Wednesday, November 23, 2011


Last week, in Christchurch, the front page of The Press informed us that the city is to have an 'iconic' gateway.  The writers did have the decency to place the word iconic in quotation marks.  Although this is a hint that they knew something or the other was not quite right about the word, it was not enough.

Icons used to be paintings of Christ or other holy figures, usually on wood and usually pretty old.  In recent years, icons have assumed other meanings, for example, being in abundance on the screen in front of me as I write this.  They have also come to refer to persons or things that stand as a representative symbol of something.  And they are now all over the place.  On most days we come across reports of icons in the newspapers, from the tv news reporters, and even from those who are interviewed.  In short, the word, like many others, is losing its meaning.  As soon as an All-Black stands out for something other than a drunken misdemeanor, he assumes iconic status.  Perhaps all of the old tall poppies of the 20th century have become icons in the 21st.

Anyway, assuming that the proposed bridge over Memorial Avenue is not to be constructed of wood with a painting of Christ on its side, then it is presumably to be seen as a potential symbol of post-earthquake Christchurch.  An overpass.  In what way might this be seen as symbolic?  All that springs to mind is that Christchurch might be a good place to overpass, next time flying straight onto Queenstown.  Surely not.  Then it might be seen merely as a bridge.  Perhaps to higher things.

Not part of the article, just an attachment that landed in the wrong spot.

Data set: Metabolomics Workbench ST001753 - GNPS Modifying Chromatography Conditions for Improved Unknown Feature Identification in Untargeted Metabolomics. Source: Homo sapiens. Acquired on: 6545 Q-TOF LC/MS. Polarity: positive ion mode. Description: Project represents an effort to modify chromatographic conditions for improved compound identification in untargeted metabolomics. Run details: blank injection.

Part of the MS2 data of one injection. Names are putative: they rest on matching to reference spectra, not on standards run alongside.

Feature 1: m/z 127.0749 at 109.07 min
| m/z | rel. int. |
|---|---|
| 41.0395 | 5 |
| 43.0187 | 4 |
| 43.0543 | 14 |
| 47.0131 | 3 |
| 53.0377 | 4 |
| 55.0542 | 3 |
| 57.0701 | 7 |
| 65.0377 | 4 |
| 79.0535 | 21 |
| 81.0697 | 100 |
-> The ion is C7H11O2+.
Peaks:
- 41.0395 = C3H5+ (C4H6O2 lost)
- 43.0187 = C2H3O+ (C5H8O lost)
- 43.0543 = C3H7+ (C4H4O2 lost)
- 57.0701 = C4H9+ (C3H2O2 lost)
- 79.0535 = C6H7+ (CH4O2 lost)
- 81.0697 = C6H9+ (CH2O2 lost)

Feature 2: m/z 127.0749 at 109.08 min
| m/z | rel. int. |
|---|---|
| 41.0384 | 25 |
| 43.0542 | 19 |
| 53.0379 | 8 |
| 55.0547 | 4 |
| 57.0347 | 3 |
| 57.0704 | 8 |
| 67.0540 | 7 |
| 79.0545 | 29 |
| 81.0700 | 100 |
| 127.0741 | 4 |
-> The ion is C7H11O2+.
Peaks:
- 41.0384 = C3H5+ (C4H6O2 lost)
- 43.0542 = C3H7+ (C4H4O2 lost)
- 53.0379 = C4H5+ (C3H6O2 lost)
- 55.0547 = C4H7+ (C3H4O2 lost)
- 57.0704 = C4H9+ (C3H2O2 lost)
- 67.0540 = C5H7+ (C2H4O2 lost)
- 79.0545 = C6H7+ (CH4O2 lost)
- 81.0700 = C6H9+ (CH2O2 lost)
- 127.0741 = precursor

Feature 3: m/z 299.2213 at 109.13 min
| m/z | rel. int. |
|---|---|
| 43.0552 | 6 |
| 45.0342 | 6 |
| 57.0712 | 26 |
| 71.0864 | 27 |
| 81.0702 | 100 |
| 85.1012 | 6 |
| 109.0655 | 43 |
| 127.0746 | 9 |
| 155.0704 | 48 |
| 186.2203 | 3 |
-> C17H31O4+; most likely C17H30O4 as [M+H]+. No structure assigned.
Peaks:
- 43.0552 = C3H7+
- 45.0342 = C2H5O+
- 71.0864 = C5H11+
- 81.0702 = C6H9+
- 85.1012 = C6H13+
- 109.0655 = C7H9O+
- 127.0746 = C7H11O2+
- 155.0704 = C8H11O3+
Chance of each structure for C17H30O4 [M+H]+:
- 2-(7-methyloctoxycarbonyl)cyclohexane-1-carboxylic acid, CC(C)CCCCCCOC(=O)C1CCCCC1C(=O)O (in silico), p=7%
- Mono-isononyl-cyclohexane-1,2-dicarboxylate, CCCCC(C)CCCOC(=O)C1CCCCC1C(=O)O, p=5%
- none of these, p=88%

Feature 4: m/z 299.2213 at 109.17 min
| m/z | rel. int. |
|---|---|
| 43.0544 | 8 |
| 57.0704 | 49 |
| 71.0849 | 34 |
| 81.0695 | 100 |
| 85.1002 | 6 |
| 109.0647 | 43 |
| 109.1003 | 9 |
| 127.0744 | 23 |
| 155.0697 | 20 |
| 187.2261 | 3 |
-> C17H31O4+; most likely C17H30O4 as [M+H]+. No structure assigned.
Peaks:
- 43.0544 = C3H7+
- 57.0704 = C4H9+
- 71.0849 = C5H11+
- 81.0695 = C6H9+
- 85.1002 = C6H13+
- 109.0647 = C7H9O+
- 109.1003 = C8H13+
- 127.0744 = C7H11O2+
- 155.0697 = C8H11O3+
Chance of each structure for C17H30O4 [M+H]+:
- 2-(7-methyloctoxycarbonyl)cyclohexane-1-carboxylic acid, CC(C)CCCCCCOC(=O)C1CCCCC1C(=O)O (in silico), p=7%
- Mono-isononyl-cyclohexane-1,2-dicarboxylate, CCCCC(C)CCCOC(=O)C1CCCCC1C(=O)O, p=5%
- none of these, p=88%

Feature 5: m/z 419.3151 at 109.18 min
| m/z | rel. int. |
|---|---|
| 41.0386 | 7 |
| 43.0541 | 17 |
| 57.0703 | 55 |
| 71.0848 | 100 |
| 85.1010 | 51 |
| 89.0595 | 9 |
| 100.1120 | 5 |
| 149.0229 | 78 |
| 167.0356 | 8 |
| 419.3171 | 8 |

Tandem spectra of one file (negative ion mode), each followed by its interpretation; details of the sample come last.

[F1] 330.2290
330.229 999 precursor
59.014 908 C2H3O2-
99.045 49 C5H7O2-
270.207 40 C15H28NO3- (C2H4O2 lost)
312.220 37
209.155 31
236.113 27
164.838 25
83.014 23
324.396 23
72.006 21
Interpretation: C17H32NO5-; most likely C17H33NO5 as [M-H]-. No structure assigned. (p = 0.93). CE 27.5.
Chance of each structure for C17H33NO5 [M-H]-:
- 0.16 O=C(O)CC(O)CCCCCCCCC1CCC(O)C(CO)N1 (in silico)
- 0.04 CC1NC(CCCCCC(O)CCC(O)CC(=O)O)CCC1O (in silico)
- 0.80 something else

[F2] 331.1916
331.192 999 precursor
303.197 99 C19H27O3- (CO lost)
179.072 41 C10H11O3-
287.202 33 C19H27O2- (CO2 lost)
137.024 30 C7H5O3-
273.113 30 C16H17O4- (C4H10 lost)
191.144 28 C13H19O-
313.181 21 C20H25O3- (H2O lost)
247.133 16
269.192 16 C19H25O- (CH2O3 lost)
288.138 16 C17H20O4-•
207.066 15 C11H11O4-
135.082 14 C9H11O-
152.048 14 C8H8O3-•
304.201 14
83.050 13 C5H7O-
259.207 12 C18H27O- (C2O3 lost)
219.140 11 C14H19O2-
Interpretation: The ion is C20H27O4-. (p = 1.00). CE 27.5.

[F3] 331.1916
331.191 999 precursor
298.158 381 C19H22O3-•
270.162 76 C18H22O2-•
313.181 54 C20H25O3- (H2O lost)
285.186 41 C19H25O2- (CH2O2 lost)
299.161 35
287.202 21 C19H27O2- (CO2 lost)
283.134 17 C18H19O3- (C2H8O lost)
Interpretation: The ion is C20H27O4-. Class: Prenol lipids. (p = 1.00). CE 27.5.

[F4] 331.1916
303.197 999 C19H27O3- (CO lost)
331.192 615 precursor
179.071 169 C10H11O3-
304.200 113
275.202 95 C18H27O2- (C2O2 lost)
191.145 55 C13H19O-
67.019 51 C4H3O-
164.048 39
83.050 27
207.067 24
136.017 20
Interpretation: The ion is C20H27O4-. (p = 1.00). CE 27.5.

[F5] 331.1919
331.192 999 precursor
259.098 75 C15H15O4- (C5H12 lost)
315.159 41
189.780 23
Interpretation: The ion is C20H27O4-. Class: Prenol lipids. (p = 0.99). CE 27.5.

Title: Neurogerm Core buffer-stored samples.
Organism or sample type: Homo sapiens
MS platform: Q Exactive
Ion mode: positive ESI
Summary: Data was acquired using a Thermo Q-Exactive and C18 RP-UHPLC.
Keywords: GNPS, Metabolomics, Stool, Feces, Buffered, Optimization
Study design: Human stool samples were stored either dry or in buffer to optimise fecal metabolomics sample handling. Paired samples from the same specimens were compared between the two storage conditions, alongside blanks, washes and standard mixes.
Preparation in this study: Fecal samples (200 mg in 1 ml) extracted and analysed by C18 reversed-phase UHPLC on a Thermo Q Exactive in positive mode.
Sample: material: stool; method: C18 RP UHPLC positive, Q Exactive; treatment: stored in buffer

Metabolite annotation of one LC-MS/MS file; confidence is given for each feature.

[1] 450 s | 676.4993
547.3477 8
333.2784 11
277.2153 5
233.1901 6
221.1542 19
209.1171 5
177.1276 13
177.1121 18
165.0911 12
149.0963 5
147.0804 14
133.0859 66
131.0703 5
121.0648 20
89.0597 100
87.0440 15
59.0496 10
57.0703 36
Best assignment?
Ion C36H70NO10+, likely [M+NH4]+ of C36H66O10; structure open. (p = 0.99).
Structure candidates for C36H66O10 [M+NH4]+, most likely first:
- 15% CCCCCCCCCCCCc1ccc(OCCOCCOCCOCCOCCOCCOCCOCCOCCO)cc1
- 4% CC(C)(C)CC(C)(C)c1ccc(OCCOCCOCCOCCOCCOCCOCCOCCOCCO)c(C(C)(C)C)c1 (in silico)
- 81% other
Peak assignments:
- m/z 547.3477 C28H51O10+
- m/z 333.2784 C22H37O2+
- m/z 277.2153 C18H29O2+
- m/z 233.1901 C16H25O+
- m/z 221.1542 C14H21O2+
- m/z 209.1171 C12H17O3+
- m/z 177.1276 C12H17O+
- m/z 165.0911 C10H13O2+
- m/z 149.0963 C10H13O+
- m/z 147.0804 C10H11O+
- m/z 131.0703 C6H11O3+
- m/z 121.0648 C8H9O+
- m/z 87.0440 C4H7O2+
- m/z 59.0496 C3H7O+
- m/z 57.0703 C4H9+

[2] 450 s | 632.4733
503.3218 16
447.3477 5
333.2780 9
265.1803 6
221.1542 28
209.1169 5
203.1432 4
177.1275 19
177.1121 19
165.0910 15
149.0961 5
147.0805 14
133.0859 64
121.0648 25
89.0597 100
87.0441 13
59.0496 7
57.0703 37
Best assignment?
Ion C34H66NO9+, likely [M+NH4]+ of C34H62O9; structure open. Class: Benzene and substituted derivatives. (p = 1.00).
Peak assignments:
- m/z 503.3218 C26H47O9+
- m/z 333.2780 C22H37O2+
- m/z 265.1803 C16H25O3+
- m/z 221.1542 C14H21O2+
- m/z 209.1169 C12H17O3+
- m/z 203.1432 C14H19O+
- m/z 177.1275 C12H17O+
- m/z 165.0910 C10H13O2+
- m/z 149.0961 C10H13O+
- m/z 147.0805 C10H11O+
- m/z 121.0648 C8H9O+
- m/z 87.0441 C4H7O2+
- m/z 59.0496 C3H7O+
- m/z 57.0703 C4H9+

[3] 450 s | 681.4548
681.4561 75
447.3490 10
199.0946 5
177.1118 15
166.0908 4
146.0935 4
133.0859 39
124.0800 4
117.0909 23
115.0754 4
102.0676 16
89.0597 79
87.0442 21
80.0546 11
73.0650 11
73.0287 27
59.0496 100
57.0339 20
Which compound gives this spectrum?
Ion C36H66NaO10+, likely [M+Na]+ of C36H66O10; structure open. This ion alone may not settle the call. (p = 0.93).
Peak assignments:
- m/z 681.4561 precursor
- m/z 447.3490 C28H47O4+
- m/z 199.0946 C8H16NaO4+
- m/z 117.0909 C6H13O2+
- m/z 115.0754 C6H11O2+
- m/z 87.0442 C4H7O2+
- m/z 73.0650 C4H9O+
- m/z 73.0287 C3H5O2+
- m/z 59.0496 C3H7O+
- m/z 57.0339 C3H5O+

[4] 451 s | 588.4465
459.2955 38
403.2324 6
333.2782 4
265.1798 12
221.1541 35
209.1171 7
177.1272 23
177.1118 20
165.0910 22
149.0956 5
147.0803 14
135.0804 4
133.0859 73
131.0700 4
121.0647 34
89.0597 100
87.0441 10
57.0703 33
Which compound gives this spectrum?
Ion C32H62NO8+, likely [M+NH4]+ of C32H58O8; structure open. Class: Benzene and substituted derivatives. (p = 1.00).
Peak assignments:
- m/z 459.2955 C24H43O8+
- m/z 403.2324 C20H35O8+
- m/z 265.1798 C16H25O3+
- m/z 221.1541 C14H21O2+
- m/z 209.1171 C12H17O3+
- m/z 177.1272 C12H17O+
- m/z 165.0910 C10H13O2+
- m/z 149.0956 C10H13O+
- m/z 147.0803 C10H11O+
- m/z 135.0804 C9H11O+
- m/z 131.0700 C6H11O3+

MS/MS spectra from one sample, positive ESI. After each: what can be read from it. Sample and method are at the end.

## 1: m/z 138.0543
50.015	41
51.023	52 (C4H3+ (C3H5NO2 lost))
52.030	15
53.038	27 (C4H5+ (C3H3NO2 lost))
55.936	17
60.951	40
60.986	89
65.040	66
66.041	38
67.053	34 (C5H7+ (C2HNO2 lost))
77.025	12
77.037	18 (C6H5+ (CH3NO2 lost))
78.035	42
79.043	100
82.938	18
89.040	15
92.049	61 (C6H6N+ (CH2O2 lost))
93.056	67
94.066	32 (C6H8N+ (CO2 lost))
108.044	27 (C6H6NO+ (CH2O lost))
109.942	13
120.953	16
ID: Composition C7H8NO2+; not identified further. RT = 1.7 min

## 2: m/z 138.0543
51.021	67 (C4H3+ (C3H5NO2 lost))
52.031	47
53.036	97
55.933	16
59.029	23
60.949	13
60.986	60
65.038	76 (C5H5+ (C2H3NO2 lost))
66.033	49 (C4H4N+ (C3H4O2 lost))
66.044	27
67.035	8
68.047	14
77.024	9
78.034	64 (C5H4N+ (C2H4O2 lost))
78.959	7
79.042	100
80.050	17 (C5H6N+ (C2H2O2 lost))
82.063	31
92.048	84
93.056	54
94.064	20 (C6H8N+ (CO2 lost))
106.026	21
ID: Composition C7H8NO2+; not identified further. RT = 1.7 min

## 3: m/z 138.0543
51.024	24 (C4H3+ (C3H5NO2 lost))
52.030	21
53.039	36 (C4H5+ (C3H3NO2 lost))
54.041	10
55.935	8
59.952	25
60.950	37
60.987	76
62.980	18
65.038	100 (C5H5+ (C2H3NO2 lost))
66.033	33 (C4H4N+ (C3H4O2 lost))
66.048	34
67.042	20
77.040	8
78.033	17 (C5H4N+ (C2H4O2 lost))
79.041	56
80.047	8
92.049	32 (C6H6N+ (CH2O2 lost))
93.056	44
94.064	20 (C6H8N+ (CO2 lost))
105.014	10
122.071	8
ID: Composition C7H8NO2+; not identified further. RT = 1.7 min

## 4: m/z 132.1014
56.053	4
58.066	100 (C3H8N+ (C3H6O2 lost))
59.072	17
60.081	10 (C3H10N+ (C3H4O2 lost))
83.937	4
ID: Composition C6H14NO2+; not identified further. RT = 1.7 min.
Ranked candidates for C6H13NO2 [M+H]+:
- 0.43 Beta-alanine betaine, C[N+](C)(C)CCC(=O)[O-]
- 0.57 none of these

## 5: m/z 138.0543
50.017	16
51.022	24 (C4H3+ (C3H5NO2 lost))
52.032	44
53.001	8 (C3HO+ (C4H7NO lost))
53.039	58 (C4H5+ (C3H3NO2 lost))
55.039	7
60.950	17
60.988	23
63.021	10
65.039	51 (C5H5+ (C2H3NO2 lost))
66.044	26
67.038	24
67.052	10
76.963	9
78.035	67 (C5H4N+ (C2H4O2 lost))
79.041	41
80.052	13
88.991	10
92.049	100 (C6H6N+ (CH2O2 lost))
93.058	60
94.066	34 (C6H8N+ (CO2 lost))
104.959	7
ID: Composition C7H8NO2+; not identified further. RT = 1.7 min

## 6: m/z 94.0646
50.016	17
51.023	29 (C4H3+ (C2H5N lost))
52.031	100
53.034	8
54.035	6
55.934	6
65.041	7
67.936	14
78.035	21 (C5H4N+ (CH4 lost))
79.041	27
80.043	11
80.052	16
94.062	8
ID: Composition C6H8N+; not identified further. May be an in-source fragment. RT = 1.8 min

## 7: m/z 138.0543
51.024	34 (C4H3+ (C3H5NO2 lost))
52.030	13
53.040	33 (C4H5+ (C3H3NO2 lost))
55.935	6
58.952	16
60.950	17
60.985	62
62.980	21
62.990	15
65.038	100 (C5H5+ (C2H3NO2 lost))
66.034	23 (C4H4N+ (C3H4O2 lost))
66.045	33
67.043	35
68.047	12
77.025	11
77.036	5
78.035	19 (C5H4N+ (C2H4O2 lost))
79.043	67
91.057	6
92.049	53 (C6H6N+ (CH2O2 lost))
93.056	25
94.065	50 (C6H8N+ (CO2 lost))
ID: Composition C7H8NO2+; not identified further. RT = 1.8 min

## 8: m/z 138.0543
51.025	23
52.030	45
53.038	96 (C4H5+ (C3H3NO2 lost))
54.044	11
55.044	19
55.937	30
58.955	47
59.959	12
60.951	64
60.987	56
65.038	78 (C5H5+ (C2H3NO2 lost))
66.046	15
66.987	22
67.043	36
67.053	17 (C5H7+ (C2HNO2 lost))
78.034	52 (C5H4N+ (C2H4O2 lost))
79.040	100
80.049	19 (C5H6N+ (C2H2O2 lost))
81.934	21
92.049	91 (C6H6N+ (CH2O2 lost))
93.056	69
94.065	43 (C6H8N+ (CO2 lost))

In the body of The Press article, the phrase "iconic gateway" was quoted, presumably from an original report.  Then the question becomes, how can a gateway be an icon for a city?  In fact, as one drives from the airport along Memorial Avenue one will presumably be aware of an overbridge rather than a gateway.  However creative the design, it is hard to imagine instant iconic status.  In fact, can anything have instant iconic status?  Isn't this something that has to be earned by lengthy association?

On the following day, an image of the proposed icon was shown in The Press, although it was not possible for the reporter to say whether or not it would be exactly as portrayed.  It looked fine and might well add something to the approach to Christchurch from the airport - although Christchurch being Christchurch, many people will find it objectionable whatever it looks like.  But instant icon it cannot be.  Whether or not in the fulness of time it comes to be iconic is a question for public reaction.  At least it is not the equivalent of a huge L&P bottle.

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